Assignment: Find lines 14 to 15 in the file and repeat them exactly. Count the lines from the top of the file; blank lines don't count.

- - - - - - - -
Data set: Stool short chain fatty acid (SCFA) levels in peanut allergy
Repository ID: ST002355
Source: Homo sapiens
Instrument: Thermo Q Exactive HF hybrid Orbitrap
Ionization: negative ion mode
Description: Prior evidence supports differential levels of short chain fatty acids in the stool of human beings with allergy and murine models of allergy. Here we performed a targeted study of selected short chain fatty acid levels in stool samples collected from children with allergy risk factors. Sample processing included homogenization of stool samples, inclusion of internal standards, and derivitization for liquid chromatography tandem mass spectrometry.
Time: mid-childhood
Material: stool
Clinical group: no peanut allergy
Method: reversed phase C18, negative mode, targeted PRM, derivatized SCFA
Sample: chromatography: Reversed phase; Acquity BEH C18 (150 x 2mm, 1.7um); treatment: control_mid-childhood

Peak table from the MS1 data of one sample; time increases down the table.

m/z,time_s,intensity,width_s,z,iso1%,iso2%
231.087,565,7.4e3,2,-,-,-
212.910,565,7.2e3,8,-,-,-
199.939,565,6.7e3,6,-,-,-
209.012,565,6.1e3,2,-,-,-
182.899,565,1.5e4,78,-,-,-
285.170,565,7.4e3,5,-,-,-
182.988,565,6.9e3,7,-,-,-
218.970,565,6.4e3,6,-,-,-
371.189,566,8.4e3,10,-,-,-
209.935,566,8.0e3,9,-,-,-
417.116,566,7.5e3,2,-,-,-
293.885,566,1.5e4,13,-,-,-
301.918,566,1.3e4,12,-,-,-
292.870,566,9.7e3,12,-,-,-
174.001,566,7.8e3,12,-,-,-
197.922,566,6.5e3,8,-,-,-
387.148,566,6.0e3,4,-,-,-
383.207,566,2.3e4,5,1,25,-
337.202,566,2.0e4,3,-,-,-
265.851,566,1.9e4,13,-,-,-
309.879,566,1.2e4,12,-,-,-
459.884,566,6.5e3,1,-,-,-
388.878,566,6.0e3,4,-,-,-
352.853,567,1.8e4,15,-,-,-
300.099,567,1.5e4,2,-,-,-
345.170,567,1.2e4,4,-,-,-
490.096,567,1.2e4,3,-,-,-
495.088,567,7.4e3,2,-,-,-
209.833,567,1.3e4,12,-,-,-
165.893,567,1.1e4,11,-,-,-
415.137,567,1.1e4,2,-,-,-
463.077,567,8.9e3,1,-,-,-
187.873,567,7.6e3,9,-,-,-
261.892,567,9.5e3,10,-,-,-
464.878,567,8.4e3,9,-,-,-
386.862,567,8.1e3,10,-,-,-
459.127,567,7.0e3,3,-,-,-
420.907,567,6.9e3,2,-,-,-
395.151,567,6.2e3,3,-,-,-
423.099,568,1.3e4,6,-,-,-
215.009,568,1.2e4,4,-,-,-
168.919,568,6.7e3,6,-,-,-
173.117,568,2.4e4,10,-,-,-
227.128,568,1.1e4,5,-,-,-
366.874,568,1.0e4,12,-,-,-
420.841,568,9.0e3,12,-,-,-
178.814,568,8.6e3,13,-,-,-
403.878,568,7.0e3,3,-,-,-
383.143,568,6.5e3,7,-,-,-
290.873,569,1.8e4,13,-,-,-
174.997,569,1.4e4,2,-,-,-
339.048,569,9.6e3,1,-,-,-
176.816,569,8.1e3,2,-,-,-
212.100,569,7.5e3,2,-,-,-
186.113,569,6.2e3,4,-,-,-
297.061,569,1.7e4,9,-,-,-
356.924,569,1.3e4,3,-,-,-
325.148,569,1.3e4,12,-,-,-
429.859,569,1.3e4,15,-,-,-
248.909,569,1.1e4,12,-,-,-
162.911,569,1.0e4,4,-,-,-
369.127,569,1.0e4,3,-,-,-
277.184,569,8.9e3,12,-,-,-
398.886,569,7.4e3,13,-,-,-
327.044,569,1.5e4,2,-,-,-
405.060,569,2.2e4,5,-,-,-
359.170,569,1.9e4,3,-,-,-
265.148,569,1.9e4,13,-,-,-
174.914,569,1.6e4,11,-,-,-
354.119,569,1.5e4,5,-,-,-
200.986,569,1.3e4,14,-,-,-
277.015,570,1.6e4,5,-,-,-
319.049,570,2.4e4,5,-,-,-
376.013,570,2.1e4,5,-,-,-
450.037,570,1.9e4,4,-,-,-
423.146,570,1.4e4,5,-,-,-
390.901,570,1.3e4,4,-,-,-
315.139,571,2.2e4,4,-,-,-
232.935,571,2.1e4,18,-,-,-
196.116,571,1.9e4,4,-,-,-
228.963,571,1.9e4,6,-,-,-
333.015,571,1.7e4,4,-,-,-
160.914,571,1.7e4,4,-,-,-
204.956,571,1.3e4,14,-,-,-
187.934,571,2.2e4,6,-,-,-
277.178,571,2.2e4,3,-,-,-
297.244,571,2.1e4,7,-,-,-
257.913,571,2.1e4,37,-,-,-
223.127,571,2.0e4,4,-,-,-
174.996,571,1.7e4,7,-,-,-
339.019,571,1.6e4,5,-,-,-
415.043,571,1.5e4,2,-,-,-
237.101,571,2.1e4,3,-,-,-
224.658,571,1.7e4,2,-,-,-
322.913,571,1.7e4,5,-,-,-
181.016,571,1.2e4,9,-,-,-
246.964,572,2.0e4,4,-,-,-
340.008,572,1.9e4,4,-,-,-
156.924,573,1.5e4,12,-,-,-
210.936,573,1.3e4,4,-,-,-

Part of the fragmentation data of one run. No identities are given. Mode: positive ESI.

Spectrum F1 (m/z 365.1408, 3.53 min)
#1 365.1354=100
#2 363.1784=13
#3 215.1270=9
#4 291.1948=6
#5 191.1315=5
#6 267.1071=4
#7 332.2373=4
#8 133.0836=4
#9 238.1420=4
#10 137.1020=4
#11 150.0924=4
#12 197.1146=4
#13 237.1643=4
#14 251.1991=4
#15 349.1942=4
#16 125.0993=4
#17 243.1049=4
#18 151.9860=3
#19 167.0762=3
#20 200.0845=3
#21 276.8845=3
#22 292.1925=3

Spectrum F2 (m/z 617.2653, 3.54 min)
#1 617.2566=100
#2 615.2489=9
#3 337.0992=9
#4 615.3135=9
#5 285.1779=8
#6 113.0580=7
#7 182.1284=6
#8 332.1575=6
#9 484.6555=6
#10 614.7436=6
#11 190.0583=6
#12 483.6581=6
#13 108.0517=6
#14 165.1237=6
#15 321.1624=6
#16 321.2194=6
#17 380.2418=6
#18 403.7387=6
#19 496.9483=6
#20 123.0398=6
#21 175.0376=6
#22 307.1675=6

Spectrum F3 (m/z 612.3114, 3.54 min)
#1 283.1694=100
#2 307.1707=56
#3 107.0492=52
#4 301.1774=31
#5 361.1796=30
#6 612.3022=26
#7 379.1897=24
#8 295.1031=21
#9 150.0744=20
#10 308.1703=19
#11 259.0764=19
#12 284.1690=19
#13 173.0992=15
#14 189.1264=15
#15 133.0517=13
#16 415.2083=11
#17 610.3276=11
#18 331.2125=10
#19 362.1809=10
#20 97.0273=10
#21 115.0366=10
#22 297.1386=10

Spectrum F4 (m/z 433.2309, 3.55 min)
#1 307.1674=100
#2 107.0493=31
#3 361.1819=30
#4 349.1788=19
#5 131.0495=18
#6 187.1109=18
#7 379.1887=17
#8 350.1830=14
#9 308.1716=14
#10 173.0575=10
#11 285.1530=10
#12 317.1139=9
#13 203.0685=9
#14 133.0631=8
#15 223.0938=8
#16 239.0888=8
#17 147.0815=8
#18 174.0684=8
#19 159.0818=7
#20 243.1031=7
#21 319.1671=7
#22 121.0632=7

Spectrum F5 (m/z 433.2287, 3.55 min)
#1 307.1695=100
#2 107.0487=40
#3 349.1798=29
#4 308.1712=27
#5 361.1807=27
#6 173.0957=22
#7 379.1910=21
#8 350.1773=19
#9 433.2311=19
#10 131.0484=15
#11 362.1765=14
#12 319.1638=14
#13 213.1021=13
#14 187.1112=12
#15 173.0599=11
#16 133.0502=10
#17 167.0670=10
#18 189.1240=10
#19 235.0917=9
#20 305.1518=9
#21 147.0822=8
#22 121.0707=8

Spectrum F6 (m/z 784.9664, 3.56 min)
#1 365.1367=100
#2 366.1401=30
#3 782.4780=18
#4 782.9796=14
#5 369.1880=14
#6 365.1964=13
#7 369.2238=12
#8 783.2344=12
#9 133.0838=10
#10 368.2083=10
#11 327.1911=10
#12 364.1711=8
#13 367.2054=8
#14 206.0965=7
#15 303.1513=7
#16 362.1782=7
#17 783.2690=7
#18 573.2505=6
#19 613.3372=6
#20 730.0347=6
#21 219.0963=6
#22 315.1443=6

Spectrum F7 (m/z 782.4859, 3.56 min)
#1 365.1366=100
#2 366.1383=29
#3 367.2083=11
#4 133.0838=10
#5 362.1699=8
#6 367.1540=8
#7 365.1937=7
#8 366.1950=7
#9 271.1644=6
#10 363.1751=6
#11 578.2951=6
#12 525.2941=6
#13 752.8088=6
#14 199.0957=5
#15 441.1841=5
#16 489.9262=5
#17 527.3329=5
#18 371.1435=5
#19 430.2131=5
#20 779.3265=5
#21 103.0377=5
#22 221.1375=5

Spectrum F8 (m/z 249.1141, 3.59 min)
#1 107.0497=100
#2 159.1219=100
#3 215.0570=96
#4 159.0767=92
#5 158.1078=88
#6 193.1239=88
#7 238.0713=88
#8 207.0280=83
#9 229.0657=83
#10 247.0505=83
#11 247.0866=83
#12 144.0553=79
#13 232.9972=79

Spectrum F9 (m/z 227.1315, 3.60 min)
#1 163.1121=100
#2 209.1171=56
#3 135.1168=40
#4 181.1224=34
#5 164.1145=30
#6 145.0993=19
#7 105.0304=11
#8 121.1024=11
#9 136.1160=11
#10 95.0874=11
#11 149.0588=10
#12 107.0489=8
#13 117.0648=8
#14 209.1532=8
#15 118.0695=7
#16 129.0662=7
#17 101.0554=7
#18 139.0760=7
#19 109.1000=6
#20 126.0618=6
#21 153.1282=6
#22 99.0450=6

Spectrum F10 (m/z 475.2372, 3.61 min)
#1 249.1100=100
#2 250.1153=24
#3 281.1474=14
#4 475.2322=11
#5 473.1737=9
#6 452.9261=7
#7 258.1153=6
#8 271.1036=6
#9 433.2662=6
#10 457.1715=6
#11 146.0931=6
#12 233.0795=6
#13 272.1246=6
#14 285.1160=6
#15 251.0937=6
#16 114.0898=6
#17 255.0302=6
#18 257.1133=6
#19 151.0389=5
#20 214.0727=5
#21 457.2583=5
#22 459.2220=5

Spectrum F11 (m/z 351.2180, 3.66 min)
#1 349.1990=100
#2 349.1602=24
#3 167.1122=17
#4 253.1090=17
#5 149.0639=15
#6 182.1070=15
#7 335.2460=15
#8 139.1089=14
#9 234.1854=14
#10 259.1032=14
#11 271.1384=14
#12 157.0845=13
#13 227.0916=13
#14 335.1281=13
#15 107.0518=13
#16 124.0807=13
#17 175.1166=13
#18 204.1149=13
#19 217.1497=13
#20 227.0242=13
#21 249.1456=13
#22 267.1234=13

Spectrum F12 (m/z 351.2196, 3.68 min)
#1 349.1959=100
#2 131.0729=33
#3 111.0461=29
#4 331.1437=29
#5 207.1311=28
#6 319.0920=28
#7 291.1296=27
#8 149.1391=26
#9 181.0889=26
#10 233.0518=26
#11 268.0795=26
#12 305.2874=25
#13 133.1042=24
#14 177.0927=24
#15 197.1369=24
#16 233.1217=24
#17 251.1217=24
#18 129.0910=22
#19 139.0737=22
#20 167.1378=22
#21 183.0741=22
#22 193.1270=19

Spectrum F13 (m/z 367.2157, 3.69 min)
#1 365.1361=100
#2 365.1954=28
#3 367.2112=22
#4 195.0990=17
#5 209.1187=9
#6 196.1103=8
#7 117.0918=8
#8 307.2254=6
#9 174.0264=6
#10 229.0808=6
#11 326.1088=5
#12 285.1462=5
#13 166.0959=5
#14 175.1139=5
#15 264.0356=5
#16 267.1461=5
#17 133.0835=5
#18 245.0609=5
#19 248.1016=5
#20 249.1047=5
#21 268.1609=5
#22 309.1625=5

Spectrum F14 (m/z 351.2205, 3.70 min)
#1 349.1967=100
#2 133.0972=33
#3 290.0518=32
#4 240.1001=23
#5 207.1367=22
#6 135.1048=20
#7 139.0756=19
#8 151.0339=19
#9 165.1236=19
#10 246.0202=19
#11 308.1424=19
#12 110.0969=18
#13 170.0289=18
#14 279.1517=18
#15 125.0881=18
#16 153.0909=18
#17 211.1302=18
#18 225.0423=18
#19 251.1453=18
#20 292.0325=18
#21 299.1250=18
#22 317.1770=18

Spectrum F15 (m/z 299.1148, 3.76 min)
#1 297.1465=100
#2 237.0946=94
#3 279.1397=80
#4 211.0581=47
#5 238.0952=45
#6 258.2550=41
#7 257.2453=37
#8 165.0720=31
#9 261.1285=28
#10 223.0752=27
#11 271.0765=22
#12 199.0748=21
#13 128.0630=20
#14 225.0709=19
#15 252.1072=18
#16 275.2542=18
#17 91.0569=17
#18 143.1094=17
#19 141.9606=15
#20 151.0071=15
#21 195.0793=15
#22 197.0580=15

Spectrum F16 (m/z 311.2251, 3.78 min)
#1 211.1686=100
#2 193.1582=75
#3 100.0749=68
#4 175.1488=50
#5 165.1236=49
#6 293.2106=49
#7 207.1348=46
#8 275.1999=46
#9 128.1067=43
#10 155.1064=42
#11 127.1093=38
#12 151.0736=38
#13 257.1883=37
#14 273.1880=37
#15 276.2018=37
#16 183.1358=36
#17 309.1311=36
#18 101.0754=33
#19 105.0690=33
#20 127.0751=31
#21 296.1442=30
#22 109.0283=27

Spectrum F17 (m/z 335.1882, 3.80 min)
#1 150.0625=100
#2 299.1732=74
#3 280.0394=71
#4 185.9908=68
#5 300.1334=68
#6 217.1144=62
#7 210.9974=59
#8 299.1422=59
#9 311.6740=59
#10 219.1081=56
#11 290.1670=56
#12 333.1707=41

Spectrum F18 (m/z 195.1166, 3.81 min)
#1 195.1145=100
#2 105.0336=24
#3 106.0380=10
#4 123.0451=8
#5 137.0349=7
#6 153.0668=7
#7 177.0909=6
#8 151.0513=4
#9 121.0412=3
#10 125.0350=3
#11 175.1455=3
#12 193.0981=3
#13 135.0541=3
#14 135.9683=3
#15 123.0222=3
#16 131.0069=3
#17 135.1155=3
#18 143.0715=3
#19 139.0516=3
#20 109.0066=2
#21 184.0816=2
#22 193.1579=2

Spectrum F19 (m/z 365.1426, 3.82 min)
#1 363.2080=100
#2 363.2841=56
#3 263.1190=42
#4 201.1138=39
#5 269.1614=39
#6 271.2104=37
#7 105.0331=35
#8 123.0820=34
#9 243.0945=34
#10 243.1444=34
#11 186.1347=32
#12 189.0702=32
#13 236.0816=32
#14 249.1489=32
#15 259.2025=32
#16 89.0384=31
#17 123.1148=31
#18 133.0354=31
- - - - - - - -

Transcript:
231.087,565,7.4e3,2,-,-,-
212.910,565,7.2e3,8,-,-,-